By Dayan Jayatilleka –
The major challenges Sri Lanka faces in Geneva this month are threefold: the possibility of a vote and losing that vote; the possibility of getting fewer votes or losing that vote by a larger margin than a year ago in March 2012; the possibility of an unfair or imbalanced compromise which is actually a capitulation, which affects our vital interests such as national sovereignty.
I hope that it is possible for Sri Lanka to ward off these dangers, but I confess I am rather pessimistic, just as I was in the run-up to the vote in March 2012. I hope that we do not get fewer votes than last year, where in March 2012 we saw a reversal of the dramatic diplomatic victory we had obtained in the same diplomatic arena, the UNHRC, in late May 2009. I hope that the vote does not give our enemies—the Tamil Eelam separatist networks in the Diaspora and Tamil Nadu—evidence that our international standing is growing weaker by the year.
I do not think it fair to place the blame on our permanent representation or the SL delegation in Geneva, because how they perform depends to a large measure upon the options they have been provided by Colombo. Be it politicians or officials, what is crucial is that they speak with credibility so as to convince the members of the Council. However the wicket they have to bat on is not a good one, due to the fundamental miscalculations of our policymakers.
As I advocated on the public record last April, the government should learn from how Myanmar slipped out of a far worse situation by liberalising, by opening up and democratising more. Instead, with the impeachment the Sri Lankan government went in the opposite direction.
The government must not assume that world public opinion is gullible or that every administration in the world community is like them and responds to the same material incentives and disincentives.
The government must learn to communicate successfully outside their cultural comfort zone, because the international system is based, by definition, on universal global norms and values, and this is even more so in United Nations bodies such as the Human Rights Council.
The government must know that its crude propaganda and denials have no currency outside their borders and probably outside their vote base. A lie or denial however loudly repeated has no credibility and the government must know that credibility is vital in winning over the international community.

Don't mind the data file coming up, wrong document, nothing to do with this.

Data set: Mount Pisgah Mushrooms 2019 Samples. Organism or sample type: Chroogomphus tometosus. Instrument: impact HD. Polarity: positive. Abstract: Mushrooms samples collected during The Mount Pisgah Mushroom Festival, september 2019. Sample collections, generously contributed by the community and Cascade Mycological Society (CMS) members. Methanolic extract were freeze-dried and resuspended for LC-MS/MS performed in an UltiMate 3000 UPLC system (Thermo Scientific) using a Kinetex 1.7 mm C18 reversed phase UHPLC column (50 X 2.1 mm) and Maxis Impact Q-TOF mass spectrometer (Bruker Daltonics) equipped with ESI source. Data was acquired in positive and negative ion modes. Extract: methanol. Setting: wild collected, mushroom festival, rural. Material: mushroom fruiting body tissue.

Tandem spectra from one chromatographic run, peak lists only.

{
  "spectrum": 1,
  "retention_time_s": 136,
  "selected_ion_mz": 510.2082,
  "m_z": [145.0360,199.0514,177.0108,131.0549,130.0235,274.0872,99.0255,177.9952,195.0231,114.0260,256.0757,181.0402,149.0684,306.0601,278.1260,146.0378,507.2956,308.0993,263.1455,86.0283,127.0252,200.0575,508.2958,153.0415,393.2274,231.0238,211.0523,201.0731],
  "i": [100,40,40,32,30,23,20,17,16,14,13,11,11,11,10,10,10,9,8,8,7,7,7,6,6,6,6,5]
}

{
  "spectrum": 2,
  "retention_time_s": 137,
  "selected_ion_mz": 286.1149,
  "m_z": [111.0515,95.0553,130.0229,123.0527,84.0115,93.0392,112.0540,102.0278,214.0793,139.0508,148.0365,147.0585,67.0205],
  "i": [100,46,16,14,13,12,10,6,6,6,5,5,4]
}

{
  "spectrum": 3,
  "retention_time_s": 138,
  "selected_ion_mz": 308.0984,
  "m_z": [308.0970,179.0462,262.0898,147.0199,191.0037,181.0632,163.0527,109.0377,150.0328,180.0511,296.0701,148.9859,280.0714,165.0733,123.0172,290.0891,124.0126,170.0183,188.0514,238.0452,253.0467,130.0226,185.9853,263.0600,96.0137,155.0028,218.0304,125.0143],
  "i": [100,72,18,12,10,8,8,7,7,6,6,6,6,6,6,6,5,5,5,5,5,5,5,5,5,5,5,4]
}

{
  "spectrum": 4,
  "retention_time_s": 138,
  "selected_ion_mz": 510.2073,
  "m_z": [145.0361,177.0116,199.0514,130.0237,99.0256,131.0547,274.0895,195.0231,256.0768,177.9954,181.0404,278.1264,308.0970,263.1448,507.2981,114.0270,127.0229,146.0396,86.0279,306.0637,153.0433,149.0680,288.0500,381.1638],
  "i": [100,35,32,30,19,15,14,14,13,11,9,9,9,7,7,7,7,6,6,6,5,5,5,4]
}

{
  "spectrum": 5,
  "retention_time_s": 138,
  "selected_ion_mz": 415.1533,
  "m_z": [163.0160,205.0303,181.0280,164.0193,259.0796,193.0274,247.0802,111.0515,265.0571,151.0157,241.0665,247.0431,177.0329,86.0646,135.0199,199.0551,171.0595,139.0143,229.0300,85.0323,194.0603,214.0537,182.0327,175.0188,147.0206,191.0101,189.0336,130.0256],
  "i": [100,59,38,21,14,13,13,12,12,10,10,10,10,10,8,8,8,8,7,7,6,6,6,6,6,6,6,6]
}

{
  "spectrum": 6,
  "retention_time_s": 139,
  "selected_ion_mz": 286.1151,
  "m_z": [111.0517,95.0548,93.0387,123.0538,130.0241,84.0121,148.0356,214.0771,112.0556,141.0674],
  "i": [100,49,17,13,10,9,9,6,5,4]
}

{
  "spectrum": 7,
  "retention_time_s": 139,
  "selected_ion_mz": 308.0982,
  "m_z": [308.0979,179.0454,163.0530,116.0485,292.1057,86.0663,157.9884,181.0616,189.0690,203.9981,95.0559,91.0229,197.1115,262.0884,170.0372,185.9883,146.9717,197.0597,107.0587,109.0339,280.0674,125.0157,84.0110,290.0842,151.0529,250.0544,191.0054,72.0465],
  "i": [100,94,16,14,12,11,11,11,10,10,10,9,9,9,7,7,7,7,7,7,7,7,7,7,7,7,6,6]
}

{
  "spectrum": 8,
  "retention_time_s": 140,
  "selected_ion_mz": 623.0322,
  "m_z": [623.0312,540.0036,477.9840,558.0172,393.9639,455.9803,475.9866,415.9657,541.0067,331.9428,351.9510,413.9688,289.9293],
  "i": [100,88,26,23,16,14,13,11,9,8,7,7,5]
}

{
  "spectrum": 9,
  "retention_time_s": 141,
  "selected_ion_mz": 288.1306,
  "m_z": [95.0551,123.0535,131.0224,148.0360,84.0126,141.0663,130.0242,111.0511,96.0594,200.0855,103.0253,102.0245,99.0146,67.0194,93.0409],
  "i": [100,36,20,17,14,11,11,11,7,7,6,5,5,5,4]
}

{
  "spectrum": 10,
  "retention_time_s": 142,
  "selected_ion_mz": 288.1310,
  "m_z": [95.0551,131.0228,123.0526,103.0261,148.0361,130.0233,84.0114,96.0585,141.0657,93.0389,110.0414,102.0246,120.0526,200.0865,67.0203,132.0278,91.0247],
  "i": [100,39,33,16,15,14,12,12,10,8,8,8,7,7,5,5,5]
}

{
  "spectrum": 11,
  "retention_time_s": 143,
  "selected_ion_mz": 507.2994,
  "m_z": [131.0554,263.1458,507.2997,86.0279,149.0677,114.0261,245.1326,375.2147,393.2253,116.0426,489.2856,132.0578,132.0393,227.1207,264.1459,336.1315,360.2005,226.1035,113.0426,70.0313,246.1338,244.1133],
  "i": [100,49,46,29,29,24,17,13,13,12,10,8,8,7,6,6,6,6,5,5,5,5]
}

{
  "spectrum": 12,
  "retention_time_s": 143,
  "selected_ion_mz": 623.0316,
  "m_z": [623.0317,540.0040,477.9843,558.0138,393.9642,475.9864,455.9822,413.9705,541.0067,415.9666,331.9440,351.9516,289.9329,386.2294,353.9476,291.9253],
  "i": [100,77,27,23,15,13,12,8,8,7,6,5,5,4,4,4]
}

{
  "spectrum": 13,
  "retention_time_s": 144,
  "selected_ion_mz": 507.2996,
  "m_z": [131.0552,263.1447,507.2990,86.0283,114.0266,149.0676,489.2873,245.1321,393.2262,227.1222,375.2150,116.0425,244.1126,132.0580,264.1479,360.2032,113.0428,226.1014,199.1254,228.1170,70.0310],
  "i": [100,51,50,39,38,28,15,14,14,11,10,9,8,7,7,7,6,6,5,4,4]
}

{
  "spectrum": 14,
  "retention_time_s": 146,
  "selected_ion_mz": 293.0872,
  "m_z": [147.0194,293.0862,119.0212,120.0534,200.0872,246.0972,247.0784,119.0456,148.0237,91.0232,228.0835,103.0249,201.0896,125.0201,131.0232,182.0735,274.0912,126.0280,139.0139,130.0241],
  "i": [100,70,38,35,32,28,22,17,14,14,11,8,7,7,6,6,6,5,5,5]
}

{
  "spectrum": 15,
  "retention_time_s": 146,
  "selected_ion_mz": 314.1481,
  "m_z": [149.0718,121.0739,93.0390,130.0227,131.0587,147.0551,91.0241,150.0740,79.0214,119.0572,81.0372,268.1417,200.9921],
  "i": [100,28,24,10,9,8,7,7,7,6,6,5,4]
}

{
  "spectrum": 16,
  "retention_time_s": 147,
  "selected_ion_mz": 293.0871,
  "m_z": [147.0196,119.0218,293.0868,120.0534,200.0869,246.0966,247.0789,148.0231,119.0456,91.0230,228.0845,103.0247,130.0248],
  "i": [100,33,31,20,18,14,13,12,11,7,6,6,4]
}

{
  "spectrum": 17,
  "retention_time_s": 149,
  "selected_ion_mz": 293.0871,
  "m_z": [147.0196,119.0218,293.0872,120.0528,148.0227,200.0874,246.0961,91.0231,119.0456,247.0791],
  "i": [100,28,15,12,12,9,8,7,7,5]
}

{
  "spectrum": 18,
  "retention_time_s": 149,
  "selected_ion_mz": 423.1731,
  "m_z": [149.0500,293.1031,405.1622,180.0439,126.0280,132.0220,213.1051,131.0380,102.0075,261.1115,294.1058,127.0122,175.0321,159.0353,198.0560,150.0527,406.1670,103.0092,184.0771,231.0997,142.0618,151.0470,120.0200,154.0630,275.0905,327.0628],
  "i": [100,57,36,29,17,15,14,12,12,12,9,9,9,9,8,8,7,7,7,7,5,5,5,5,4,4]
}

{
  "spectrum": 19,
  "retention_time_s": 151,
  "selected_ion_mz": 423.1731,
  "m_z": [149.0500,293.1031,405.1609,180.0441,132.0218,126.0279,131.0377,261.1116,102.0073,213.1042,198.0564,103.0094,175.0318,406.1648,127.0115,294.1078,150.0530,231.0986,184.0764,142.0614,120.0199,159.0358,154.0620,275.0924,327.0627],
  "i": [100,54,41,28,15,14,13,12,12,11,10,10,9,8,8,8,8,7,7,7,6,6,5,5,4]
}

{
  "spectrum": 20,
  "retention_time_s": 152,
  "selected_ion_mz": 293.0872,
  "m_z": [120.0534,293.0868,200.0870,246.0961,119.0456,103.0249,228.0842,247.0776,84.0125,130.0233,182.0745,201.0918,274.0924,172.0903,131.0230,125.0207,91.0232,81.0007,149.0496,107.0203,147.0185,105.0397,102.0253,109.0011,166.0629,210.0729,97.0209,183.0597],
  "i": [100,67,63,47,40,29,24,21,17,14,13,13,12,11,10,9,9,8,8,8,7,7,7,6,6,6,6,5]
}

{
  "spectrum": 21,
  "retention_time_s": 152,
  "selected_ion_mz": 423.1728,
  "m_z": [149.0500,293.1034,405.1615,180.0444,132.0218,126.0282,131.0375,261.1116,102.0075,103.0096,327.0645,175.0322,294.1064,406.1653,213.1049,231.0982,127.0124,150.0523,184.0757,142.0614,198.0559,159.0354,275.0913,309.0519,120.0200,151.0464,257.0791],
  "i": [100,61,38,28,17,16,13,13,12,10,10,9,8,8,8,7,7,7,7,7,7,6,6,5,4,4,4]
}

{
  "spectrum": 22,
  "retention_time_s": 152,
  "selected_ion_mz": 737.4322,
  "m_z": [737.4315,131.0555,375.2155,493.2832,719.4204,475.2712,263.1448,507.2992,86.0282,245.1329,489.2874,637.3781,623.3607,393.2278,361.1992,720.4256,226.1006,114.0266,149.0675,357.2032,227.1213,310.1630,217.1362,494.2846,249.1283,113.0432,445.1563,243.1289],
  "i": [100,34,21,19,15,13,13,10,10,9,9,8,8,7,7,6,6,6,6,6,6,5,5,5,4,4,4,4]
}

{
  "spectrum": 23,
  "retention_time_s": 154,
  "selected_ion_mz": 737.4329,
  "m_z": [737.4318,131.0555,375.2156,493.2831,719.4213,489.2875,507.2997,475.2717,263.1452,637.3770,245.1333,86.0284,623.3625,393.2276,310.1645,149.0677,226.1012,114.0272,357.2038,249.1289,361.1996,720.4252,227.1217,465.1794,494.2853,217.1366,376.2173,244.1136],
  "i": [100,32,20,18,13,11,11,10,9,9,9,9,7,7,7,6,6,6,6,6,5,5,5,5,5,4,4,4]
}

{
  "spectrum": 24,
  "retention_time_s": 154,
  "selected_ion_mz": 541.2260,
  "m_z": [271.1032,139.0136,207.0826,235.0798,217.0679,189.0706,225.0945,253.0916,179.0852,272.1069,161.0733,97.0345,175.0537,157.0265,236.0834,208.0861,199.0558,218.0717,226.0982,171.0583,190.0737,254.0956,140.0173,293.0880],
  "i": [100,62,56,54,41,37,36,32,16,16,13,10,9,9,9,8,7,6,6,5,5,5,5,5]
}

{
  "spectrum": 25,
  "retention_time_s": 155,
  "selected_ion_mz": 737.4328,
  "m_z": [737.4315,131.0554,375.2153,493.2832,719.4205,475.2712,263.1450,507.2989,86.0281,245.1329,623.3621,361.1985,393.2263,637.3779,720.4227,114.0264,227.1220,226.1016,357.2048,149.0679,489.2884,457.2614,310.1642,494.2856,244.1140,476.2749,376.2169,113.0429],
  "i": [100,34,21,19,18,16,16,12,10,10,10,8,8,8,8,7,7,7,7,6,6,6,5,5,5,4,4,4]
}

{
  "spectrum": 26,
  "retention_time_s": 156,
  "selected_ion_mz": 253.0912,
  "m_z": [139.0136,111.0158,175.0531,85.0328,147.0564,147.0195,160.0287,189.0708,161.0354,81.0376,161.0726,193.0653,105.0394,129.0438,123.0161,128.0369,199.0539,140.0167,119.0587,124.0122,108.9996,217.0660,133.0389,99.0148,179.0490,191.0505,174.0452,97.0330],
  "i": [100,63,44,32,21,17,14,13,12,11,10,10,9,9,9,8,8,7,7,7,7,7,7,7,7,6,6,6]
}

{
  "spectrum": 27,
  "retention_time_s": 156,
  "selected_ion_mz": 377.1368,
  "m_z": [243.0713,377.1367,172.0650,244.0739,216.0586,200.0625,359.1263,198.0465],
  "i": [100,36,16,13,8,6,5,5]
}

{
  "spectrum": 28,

The government must know to listen to early warning signals and not shoot the messenger. The government must ask itself why those who voted for us in 2009 are either voting against us or abstaining. If those who voted against us in 2009 or 2012 abstain, then that is a moral victory for us, but when those who voted for us in 2009 abstain in 2012 or 2013, it is a shift away from us and cannot be understood as a moral victory in any sense.
The government must know to seek the opinion and advice of its friends and patiently construct or reconstruct our international support. The government must understand that its aggressively unilateral domestic actions have external ramifications.
The government must realise that we cannot even get the support of Asia, the Non-Aligned Movement and the larger Third world, if we do not have the support of India, and that with an actively hostile Tamil Nadu in play, the only way we can win back India’s support is by strengthening Delhi’s hand so it can balance off Tamil Nadu. This can only be done by fast-tracking a political solution to the Tamil issue through a successful negotiation with the elected representatives of the Tamil people, mainly the TNA, on the basis of implementing the arrangements for devolution already embedded in our Constitution. There is no Non-Aligned option for Sri Lanka without India; no Indian option without settling with the Tamils; no settlement with the Tamils without devolution and the TNA.
If we lose a vote by a larger margin this March than we did the last time in 2012, it will show our growing weakness and isolation. If on the other hand, while there is nothing wrong with a balanced compromise, if instead we capitulate and surrender a portion of our national sovereignty, then we are in a different kind of danger.
The worst thing that could happen is the setting up of an international inquiry, but even the appointment of a UN Special Rapporteur on Sri Lanka would mean a whole new ball game. In any case these repeated resolutions and defeats suffered by Sri Lanka at voting time, constitute a gradual encirclement and choking of the State. It is not yet the end-game but these are all steps that will lead to such an endgame. There are moves against Sri Lanka on several routes: the UN S-G’s PoE (Darusman) and Charles Petrie reports in New York and their follow-ups, the several votes in Geneva, the campaign over the Commonwealth summit, and the most serious of all, the build-up in Tamil Nadu and across the Indian political spectrum about Sri Lanka which will see a new ball game during and after India’s general election of 2014.
When all these tracks of the multi-track strategy converge, someday, perhaps sooner rather than later, we will find ourselves in a diplomatic Elephant Pass or worse, a diplomatic Nandikadal. When they forced us out of Elephant Pass in 2000, did Prabhakaran and the LTTE think that they would be encircled in Nandikadal before the passage of a decade?